Where to drink: Found at the water’s edge in Shanklin, The Fisherman’s Cottage is an inviting pub with a pretty beach garden.
Time to get there: 3 to 4-hour drive or 2.5 hours on the train.
How to get there: If you’re driving, you’ll need to get on the M3 until Junction 8. From here, follow the A303 into Devon. For those travelling via train, get on the Great Western Railway (GWR) service to Devon.
Home to wild moorlands, medieval towns and an abundance of sandy beaches, Devon has something for everyone to fall in love with. For those seeking an adventure-packed weekend, there’s plenty of opportunities in this beautiful county. Take to the waves and have a go at surfing on the coast or hire a mountain bike and visit the county’s forest parks for an exhilarating ride among the trees. Of course, there’s always the option to relax by the seaside for the whole weekend!
Featured property: Bothy is a romantic hideaway for two, surrounded by woodlands and gardens. From £245 for two nights.
Where to visit: The award-winning Royal Albert Memorial Museum features a diverse collection of over one million objects.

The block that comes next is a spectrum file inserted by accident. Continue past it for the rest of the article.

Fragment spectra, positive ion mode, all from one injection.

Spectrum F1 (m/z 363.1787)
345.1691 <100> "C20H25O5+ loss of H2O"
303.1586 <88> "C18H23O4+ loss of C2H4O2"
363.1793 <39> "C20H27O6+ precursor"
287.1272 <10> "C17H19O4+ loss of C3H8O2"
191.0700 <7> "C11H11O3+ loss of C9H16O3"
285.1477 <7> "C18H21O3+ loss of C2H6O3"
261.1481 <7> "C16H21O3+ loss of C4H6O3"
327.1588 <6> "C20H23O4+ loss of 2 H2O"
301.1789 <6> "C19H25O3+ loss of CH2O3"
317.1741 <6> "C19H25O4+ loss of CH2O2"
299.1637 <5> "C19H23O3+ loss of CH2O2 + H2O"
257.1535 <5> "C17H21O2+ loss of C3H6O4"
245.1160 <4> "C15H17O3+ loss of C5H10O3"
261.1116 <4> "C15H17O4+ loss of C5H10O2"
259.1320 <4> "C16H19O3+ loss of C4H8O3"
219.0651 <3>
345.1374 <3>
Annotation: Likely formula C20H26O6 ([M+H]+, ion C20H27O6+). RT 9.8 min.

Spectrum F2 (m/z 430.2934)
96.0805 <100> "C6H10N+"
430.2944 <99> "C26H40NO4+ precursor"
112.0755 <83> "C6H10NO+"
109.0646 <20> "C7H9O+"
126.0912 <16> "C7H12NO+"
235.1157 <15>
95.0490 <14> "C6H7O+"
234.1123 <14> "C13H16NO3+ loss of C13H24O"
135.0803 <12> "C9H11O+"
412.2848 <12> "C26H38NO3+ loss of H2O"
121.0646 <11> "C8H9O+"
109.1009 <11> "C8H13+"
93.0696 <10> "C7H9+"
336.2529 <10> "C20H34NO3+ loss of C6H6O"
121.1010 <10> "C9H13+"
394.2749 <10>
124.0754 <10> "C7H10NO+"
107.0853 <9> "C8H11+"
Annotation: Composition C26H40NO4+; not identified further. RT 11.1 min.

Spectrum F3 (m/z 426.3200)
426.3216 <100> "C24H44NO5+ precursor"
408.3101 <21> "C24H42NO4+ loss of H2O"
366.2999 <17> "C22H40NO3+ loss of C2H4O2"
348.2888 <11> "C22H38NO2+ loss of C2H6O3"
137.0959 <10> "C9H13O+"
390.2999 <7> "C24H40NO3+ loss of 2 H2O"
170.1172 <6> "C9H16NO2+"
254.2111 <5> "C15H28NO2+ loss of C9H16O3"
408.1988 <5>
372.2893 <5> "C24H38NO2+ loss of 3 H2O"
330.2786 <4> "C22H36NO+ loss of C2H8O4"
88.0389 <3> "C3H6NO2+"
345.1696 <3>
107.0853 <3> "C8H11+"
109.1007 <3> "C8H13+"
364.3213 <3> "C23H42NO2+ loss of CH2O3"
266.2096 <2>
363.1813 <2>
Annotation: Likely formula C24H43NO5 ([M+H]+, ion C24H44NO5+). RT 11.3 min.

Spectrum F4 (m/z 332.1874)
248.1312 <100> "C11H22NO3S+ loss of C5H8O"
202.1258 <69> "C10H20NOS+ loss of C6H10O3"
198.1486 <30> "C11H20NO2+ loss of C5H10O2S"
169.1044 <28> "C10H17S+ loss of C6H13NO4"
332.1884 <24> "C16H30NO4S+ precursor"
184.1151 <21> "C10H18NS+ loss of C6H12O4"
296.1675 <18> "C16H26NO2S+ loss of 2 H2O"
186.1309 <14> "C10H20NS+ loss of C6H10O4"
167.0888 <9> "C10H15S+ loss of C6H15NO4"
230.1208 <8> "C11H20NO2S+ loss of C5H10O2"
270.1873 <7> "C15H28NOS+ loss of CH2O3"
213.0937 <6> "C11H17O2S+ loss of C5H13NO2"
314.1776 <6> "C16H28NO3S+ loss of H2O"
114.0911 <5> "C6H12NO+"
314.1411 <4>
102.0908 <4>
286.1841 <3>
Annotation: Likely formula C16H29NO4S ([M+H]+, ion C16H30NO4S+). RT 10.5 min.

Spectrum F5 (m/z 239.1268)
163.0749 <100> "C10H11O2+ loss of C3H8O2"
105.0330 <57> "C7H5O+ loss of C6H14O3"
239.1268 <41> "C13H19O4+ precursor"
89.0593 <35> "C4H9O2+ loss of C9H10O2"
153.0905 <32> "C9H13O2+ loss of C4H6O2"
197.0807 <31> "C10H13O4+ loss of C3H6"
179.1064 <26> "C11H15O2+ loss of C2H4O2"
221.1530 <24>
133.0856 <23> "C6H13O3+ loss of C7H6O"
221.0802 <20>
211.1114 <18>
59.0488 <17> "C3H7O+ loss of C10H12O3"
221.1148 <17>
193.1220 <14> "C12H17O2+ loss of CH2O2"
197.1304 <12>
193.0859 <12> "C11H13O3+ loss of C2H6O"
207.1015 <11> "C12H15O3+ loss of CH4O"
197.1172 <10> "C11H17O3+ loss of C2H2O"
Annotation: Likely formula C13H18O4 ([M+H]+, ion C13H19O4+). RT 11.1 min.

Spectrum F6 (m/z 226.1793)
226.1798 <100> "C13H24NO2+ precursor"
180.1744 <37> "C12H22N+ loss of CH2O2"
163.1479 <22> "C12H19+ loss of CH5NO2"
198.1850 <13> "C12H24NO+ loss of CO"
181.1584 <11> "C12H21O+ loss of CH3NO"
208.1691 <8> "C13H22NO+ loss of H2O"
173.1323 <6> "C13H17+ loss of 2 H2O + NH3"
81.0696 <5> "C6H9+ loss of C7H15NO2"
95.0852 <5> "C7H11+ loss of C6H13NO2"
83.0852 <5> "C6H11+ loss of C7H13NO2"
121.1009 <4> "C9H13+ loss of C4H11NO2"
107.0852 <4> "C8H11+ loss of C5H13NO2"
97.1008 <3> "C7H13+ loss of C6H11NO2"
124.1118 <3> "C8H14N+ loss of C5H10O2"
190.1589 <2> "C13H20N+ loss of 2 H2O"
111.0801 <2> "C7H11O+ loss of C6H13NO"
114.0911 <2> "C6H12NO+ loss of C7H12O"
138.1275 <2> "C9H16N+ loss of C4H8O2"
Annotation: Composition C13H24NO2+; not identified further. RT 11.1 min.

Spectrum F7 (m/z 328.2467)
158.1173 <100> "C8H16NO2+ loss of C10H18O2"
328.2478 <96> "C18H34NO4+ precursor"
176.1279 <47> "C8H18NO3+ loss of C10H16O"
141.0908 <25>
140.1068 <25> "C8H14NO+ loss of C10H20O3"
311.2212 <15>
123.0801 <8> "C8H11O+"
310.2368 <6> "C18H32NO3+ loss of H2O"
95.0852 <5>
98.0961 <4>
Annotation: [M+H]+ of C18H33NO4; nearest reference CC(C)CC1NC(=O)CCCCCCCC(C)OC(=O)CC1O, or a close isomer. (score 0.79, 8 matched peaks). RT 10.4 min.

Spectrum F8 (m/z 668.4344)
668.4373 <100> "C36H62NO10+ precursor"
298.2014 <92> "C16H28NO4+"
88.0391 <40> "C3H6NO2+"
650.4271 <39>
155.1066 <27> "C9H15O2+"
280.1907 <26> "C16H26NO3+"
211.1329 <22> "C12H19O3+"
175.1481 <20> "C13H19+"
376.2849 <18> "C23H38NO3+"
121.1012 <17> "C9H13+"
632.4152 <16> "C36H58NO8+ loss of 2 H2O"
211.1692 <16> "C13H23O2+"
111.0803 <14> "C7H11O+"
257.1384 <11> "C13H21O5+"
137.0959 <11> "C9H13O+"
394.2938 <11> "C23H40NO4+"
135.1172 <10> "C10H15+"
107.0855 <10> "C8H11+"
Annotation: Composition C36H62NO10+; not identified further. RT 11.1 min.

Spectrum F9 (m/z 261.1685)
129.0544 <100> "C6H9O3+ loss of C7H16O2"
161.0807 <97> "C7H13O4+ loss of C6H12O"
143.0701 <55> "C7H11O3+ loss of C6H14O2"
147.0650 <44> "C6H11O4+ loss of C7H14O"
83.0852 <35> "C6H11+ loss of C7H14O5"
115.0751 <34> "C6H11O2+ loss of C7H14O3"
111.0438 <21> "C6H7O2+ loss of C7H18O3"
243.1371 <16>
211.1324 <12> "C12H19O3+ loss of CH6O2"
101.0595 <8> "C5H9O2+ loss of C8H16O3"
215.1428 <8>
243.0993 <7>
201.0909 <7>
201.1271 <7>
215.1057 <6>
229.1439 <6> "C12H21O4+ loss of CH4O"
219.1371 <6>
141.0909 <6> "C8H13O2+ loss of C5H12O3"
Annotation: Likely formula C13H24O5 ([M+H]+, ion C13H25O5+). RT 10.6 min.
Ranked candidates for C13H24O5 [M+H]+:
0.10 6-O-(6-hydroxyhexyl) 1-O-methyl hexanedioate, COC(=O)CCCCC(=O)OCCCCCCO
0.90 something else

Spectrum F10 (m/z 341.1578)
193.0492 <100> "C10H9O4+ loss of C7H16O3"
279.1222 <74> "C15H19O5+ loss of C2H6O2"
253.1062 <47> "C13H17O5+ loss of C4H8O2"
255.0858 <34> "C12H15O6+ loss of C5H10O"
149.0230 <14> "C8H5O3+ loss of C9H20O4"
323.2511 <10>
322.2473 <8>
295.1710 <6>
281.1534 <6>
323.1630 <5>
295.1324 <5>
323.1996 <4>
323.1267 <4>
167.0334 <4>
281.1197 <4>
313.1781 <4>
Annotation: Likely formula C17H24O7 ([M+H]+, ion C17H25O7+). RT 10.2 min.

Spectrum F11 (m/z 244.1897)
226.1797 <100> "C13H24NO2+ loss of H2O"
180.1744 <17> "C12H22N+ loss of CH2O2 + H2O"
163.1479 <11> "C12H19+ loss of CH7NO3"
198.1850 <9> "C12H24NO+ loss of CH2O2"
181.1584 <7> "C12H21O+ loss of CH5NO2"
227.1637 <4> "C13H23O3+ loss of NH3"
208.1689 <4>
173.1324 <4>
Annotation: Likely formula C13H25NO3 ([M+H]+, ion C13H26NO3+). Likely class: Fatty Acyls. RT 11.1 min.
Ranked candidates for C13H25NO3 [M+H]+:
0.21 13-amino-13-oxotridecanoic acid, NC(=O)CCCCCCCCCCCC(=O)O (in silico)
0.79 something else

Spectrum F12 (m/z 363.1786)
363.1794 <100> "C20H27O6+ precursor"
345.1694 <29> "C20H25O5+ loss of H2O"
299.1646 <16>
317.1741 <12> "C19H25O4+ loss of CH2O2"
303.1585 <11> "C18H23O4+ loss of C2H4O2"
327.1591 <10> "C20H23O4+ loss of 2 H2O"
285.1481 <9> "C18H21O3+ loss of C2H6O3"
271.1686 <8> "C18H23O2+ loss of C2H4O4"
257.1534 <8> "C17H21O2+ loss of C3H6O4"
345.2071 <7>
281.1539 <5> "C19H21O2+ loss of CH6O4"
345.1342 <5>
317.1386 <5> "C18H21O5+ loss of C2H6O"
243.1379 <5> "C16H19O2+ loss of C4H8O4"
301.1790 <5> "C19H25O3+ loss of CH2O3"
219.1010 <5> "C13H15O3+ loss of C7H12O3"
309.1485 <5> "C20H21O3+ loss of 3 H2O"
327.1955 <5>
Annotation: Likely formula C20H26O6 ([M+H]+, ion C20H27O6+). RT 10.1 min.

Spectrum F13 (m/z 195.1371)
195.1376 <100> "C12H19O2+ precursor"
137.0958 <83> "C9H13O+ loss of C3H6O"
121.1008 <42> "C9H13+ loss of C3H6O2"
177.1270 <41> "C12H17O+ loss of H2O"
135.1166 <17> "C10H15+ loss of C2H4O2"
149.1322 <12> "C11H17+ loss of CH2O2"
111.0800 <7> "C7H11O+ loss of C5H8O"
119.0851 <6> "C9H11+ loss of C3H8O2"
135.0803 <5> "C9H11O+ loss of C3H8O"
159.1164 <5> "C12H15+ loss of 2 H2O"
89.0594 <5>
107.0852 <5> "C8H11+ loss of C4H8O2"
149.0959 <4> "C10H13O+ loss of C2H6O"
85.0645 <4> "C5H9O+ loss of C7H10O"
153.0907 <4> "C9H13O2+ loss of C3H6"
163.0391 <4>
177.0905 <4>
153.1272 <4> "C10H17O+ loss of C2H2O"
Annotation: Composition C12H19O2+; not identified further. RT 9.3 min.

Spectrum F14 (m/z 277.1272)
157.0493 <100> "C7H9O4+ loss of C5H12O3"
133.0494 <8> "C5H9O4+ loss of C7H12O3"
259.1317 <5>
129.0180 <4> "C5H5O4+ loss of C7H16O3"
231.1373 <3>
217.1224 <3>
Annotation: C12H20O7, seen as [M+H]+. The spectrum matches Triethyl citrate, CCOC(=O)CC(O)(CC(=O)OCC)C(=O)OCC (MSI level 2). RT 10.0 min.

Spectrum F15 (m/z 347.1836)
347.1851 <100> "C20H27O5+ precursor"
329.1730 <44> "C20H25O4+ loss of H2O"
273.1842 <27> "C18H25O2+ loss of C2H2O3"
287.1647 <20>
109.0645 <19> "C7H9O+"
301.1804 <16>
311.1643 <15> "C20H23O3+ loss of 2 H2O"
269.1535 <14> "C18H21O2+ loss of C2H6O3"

Where to eat: Set within a 1920’s style beach hut, The Winking Prawn serves up hearty English breakfasts, fish lunches and fresh buckets of prawns.
Where to drink: The Hope and Anchor is a modern, coastal retreat in the secluded seaside village of Kingsbridge. Enjoy a drink as you watch the waves roll by.
Time to get there: 1 hour and a 50-minute drive or 1 hour on the train.
How to get there: For those travelling via car, follow the signs to Brighton using the A23 and M23. If you’ll be heading down by train, take the Southern line that goes directly to Brighton.
Take a break from London and head to the coast! The popular seaside resort of Brighton offers picture-postcard seaside views from its historic pier. The Grade-I listed pier has been entertaining visitors since 1823 and is still a bustling attraction today. It’s now home to a collection of fairground rides, restaurants and food stalls. In true seaside holiday tradition, don’t forget to grab a stick of rock while you’re there!
Featured property: Pelham Square is a period cottage sleeping five, ideally located in the centre of Brighton. From £448 for two nights.
Where to visit: The Royal Pavilion is an extravagant and exotic palace dating back to the 18th-century. Inside, you’ll discover its lavish interior and priceless treasures.
Where to eat: Inspired by the traditional American diner, visit Compass Point Eatery for breakfast and enjoy their fluffy, buttermilk pancakes.
Where to drink: Visit The Station Hotel for a great choice of cask ales. This family-run pub and sports bar is popular with both locals and visitors alike.
5. New Forest
Time to get there: 1 hour and a 40-minute drive or 1 hour and 35 minutes on the train.